As soon as an employer realizes there is a problem they should contact a labour lawyer. This might sound self-fulfilling, a labour law firm promoting contacting a labour lawyer, but the truth is that employment issues are one of the legal areas where contacting a lawyer as early as possible prevents many headaches down the line. A labour lawyer can advise you on the best ways to strengthen your position in both the short-term and the long-term.

 If you contact a labour lawyer at the outset of a problem, they can craft a strategy and walk you through all the right steps to try and resolve a difficult situation. Whether matters can be resolved with or without litigation, you do need to ensure that your decisions can be justified and upheld, not overturned on a technicality. A labour lawyer should work with you to prepare your case, negotiate, and/or litigate. Ideally, a lawyer can help you negotiate with an employee or union to reach a settlement that is favourable and that resolves the big outstanding issues the employer is concerned about. However, the better the preparation is, the better the case. If an employee has performed badly enough that an employer feels the need to terminate their employment, it is far better to contact a lawyer early and make sure the employee has been treated fairly, than it is to pay a lot of money in back-pay and possibly have the underperforming employee reinstated.

Collective Bargaining

Negotiation is both an art and a skill. To successfully negotiate employment matters, you need expertise in employment legalities, experience and a keen understanding of strategy. These are the key to successful union negotiations.

 Unions serve a valuable role in businesses and Quebec society. However, unions have their own specialized representation and they will always push for as much as they think they can get. That’s the way they are structured. In order to come to a fair agreement that doesn’t hold you as an employer to impossible standards or make it impossible for you to fire an employee, you need to have an expert conduct the negotiations.

 Before and during union negotiations, your labour lawyer should check in with you on what you are reasonably prepared to accept as changes to the collective bargain as well as what would be detrimental to your business. If there are measures you want added in, measures you want taken out, disciplinary structures you want to outline – all of this needs to be deftly negotiated. A poor collective agreement can hamstring a business for years to come. It is far better to use a specialized lawyer and get a collective agreement that works for your organization.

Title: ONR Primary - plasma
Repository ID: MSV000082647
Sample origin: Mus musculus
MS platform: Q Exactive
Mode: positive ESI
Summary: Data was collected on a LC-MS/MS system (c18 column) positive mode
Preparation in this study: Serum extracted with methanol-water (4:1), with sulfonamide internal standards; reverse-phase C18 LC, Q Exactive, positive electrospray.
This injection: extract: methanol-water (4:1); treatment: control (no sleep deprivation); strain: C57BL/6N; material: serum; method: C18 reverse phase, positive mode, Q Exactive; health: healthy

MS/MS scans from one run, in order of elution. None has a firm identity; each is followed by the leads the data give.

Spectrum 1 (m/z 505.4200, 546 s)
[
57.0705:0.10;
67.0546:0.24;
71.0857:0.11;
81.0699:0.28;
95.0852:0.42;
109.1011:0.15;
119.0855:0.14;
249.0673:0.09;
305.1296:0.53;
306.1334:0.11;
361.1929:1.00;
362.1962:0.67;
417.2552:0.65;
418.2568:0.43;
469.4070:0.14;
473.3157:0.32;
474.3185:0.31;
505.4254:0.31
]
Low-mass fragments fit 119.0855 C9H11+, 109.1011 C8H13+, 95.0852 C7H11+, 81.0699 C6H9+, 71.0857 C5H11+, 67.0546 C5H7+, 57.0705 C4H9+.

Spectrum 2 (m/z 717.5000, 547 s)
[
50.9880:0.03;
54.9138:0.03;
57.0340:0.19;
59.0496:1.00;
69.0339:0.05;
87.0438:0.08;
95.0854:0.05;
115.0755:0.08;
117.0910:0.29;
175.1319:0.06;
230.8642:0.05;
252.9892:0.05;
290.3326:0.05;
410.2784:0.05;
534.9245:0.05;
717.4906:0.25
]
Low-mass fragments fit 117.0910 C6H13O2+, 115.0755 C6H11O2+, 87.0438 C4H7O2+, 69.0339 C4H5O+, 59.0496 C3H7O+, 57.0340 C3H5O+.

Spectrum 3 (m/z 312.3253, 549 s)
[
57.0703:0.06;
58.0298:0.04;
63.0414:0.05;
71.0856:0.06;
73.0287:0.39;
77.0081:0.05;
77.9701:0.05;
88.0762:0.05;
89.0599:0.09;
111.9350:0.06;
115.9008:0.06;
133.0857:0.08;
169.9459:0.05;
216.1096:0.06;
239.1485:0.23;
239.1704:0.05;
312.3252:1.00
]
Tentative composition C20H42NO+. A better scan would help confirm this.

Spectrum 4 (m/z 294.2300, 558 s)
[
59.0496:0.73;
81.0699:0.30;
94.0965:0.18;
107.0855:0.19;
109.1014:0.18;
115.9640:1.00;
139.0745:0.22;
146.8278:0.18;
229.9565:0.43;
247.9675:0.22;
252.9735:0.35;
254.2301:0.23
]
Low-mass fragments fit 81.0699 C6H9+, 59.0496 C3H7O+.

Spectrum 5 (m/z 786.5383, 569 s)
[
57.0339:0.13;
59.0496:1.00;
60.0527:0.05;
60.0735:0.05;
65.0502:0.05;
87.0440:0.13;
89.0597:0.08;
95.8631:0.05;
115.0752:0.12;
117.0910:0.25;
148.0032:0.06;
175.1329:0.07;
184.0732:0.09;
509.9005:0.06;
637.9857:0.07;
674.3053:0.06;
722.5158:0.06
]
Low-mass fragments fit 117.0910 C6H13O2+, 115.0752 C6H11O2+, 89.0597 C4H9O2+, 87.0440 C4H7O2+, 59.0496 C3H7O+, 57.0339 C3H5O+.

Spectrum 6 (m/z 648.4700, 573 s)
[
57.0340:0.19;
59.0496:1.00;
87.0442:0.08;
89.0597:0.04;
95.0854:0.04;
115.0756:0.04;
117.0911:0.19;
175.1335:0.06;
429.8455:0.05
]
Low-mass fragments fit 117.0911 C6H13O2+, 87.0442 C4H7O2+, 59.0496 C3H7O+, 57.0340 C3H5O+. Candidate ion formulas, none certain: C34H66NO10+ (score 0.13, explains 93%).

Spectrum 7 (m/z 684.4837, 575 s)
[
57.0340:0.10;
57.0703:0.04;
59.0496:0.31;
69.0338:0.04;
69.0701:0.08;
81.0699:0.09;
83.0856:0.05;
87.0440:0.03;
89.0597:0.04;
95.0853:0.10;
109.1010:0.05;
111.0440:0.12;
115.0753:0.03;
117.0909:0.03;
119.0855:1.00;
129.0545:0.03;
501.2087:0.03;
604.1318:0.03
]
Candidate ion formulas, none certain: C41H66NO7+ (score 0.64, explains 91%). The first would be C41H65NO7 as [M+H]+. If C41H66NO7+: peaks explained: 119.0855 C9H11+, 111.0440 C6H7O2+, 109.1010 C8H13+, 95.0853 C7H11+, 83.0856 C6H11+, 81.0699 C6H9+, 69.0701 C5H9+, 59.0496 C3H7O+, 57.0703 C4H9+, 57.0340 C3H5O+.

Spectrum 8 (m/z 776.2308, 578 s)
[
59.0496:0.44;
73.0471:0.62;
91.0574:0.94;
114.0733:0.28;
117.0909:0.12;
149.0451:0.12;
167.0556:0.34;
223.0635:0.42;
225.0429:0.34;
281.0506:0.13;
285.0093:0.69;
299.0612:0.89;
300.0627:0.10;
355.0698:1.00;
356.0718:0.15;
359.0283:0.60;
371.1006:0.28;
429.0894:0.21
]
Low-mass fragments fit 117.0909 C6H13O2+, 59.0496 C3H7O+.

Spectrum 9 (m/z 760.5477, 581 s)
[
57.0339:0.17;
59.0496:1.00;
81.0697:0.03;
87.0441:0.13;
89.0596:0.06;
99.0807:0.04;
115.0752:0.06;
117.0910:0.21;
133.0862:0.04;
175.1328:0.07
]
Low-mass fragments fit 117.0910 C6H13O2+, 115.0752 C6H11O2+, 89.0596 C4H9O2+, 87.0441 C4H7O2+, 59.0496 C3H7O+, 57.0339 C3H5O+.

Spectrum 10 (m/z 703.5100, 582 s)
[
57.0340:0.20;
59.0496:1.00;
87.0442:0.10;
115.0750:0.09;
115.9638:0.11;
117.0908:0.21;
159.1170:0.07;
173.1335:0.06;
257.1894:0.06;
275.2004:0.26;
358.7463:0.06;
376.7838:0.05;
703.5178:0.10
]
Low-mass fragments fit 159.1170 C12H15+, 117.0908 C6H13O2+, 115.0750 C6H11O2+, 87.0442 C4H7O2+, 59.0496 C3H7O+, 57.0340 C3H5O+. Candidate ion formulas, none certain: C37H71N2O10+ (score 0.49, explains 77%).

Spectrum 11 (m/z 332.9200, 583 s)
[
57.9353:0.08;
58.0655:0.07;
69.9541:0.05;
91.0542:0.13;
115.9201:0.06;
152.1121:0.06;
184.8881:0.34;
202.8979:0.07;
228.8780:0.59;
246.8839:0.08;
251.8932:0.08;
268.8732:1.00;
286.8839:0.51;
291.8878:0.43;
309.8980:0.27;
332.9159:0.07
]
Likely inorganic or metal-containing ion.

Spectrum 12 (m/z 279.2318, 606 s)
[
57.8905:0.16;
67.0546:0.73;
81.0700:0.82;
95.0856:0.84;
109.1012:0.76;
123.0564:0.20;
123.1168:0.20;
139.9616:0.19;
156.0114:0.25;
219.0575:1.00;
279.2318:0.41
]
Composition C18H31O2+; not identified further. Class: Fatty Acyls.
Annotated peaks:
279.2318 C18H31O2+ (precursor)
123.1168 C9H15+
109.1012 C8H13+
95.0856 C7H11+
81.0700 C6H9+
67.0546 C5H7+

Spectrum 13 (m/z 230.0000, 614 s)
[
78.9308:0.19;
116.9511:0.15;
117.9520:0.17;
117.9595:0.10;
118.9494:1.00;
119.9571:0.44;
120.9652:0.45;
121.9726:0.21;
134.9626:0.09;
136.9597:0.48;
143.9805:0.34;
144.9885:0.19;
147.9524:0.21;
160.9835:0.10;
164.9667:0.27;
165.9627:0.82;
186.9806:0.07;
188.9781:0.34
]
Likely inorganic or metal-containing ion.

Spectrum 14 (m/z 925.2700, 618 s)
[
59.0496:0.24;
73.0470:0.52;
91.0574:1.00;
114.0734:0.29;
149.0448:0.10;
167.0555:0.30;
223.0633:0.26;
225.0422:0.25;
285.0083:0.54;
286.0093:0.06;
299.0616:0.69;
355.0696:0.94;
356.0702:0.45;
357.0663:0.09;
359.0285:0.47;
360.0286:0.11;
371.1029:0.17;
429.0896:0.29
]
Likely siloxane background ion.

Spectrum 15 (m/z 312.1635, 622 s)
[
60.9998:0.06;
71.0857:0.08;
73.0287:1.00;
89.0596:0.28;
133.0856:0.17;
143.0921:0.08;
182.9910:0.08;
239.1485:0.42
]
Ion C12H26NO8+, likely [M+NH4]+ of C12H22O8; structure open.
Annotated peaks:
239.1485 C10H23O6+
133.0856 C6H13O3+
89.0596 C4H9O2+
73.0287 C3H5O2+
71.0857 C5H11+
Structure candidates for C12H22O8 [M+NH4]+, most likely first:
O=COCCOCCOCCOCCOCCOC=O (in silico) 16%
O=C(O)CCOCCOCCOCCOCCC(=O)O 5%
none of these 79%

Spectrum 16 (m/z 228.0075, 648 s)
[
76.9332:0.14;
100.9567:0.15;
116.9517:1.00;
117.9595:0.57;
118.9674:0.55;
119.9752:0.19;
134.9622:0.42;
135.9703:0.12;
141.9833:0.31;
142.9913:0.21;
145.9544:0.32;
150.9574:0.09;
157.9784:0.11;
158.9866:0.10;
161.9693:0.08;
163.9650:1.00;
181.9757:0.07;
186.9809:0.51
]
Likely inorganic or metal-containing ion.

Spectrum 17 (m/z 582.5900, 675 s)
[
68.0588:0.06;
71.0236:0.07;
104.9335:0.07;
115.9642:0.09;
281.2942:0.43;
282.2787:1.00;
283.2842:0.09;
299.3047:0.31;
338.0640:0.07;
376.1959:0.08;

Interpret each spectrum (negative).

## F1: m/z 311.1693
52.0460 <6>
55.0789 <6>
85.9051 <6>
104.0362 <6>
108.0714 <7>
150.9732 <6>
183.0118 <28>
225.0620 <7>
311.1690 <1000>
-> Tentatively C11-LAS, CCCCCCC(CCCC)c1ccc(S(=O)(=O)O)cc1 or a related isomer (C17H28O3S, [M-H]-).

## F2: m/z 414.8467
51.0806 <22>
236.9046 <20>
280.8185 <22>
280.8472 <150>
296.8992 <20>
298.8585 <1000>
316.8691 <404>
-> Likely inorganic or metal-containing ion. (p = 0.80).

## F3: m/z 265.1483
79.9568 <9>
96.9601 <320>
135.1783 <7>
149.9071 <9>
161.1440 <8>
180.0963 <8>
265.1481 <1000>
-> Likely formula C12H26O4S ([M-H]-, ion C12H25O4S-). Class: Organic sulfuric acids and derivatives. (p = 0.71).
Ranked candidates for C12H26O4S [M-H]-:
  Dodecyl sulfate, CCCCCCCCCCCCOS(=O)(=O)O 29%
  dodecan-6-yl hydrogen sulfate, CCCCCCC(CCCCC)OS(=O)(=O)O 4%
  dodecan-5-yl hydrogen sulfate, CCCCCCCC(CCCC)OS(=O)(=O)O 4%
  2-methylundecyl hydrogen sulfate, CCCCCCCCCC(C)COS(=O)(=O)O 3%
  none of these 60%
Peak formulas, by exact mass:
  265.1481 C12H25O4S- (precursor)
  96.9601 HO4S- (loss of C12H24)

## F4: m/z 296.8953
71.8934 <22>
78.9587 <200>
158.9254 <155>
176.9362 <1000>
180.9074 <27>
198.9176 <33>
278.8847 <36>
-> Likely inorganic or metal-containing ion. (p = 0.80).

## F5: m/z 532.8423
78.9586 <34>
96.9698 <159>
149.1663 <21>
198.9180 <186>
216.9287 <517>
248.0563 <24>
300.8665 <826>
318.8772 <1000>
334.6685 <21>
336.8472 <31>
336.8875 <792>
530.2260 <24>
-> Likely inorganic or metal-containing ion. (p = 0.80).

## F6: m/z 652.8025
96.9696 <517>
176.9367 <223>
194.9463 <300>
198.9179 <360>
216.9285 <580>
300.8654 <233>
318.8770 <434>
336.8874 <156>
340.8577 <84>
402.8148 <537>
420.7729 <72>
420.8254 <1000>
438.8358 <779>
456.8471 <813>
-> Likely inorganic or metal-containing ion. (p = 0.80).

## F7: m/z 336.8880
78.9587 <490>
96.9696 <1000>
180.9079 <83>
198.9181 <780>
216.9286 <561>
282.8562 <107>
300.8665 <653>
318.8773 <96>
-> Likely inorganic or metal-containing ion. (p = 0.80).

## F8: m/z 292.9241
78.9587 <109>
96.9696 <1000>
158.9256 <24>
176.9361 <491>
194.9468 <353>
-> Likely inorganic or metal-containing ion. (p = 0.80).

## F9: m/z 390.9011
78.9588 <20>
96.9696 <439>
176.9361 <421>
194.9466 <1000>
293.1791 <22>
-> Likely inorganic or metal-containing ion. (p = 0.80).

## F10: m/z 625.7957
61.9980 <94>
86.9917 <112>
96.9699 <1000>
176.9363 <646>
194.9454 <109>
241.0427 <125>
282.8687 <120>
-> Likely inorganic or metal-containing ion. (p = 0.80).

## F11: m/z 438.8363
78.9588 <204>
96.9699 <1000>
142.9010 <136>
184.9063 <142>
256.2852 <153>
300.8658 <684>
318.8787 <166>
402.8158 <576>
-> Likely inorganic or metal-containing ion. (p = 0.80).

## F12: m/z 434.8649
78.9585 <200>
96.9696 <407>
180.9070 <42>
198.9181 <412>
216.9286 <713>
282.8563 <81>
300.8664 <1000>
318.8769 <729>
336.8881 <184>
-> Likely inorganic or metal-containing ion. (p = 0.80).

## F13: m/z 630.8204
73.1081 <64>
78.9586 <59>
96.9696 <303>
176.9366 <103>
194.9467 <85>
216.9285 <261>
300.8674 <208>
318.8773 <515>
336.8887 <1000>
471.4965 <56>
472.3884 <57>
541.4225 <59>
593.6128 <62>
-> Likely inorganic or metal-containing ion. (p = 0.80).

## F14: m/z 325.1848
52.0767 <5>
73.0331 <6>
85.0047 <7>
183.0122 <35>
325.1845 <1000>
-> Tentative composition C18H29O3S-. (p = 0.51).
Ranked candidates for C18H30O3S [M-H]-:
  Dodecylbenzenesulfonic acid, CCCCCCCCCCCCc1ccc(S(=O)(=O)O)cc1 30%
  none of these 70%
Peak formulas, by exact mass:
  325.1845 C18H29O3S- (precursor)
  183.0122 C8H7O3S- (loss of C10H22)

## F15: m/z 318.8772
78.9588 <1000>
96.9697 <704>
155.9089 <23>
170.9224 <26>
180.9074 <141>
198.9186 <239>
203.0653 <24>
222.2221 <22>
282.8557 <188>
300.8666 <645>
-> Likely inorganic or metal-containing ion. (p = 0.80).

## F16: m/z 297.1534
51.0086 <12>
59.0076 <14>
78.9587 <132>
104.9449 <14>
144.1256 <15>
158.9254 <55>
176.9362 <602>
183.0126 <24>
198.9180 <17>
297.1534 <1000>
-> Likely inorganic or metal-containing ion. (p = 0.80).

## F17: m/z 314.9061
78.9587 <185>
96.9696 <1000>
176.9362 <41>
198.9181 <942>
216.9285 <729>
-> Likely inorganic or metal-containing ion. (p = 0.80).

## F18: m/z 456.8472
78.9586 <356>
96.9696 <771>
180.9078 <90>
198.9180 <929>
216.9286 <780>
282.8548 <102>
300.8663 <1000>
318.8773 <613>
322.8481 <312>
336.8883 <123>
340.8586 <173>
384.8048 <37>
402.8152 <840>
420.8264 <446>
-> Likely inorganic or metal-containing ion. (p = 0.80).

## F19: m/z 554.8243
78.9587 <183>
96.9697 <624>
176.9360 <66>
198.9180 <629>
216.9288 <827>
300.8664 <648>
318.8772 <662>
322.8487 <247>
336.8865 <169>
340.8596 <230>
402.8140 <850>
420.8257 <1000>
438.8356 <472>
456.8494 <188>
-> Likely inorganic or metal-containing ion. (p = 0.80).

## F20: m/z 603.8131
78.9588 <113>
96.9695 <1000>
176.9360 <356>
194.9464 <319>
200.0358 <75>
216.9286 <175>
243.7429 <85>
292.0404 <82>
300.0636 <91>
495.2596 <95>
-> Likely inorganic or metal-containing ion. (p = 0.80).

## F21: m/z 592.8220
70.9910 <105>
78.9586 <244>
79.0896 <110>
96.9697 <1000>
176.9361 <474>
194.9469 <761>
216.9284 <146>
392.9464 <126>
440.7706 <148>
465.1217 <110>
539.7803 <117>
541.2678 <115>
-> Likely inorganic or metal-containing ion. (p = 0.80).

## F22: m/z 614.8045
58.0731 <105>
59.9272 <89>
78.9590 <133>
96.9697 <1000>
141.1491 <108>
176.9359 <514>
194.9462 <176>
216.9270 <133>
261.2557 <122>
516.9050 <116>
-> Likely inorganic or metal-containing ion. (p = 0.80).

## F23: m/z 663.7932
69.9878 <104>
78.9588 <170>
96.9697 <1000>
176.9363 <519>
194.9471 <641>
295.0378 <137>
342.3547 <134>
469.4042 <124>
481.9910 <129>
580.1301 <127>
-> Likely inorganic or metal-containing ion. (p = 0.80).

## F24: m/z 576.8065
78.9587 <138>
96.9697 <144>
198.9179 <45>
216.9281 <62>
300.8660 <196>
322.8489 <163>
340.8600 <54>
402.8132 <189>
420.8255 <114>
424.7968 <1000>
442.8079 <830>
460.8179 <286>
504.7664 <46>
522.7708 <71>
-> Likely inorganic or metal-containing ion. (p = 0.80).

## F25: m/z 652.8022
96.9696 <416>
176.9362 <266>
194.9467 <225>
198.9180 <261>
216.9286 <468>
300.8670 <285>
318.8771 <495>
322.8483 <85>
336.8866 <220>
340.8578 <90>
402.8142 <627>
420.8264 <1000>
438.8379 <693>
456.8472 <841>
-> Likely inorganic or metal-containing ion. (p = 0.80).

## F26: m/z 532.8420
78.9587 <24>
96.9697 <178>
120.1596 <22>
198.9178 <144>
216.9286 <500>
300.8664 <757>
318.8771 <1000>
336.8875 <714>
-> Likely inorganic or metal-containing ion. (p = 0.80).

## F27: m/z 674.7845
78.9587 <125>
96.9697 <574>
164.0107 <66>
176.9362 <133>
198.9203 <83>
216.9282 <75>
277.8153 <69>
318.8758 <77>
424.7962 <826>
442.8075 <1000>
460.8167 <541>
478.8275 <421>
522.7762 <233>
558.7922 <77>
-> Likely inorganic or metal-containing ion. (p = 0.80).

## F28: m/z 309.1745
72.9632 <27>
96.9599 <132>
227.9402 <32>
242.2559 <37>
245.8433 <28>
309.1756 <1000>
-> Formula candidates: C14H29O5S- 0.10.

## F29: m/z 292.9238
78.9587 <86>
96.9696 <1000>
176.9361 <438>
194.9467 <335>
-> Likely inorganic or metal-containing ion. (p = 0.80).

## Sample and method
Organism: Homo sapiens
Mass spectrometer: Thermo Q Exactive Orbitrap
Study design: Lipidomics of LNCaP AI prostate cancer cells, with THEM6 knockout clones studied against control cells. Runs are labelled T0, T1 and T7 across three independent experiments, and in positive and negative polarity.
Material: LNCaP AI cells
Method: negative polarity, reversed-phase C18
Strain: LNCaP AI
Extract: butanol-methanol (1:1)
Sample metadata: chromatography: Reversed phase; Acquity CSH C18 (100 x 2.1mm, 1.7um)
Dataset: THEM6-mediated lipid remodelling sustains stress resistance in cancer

Employment Complaint Investigations

Finally, there is the most complicated labour relations problem of them all: what do you do when an employee lodges a complaint against another employee?

 Harassment and discrimination are very serious issues. These issues may not directly affect a company’s bottom line, but do affect its employees wellbeing. Whether the harassment is verbal, psychological, physical or sexual, companies have to take harassment complaints seriously. Once a harassment complaint has been made, you must launch an investigation.

 However, harassment issues are also complicated for employers. If you don’t act immediately on a complaint, you are not doing right by the employee who lodged the complaint. The complainant would then have the right to pursue the company. However, if you do act on the complaint, the employee who’s been complained about may pursue the company and could claim reputation damage. Either employee could pursue you for financial compensation. Additionally, if employers launch an in-house investigation, either side could claim the employer did not act impartially.

The best way to avoid a credibility issue is to hire an outside expert to investigate the complaint. By hiring a third party to investigate, neither party can then accuse the employer of favouritism. Ideally, your outside party will have: 

  • Experience investigating psychological and sexual harassment complaints 
  • Expertise in labour law and labour relations 
  • A reputation for independence  

Your investigator should be able to get to the bottom of the complaint quickly and effectively. You should have the evidence you need to make decisions quickly, but still be able to legally justify those decisions. A labour lawyer should also give you an understanding of what your legal obligations are based on the facts ascertained.  

 When it comes to serious employment complaints the most important takeaways are these: 

  • You need to act quickly 
  • You need to act fairly 
  • Facts are key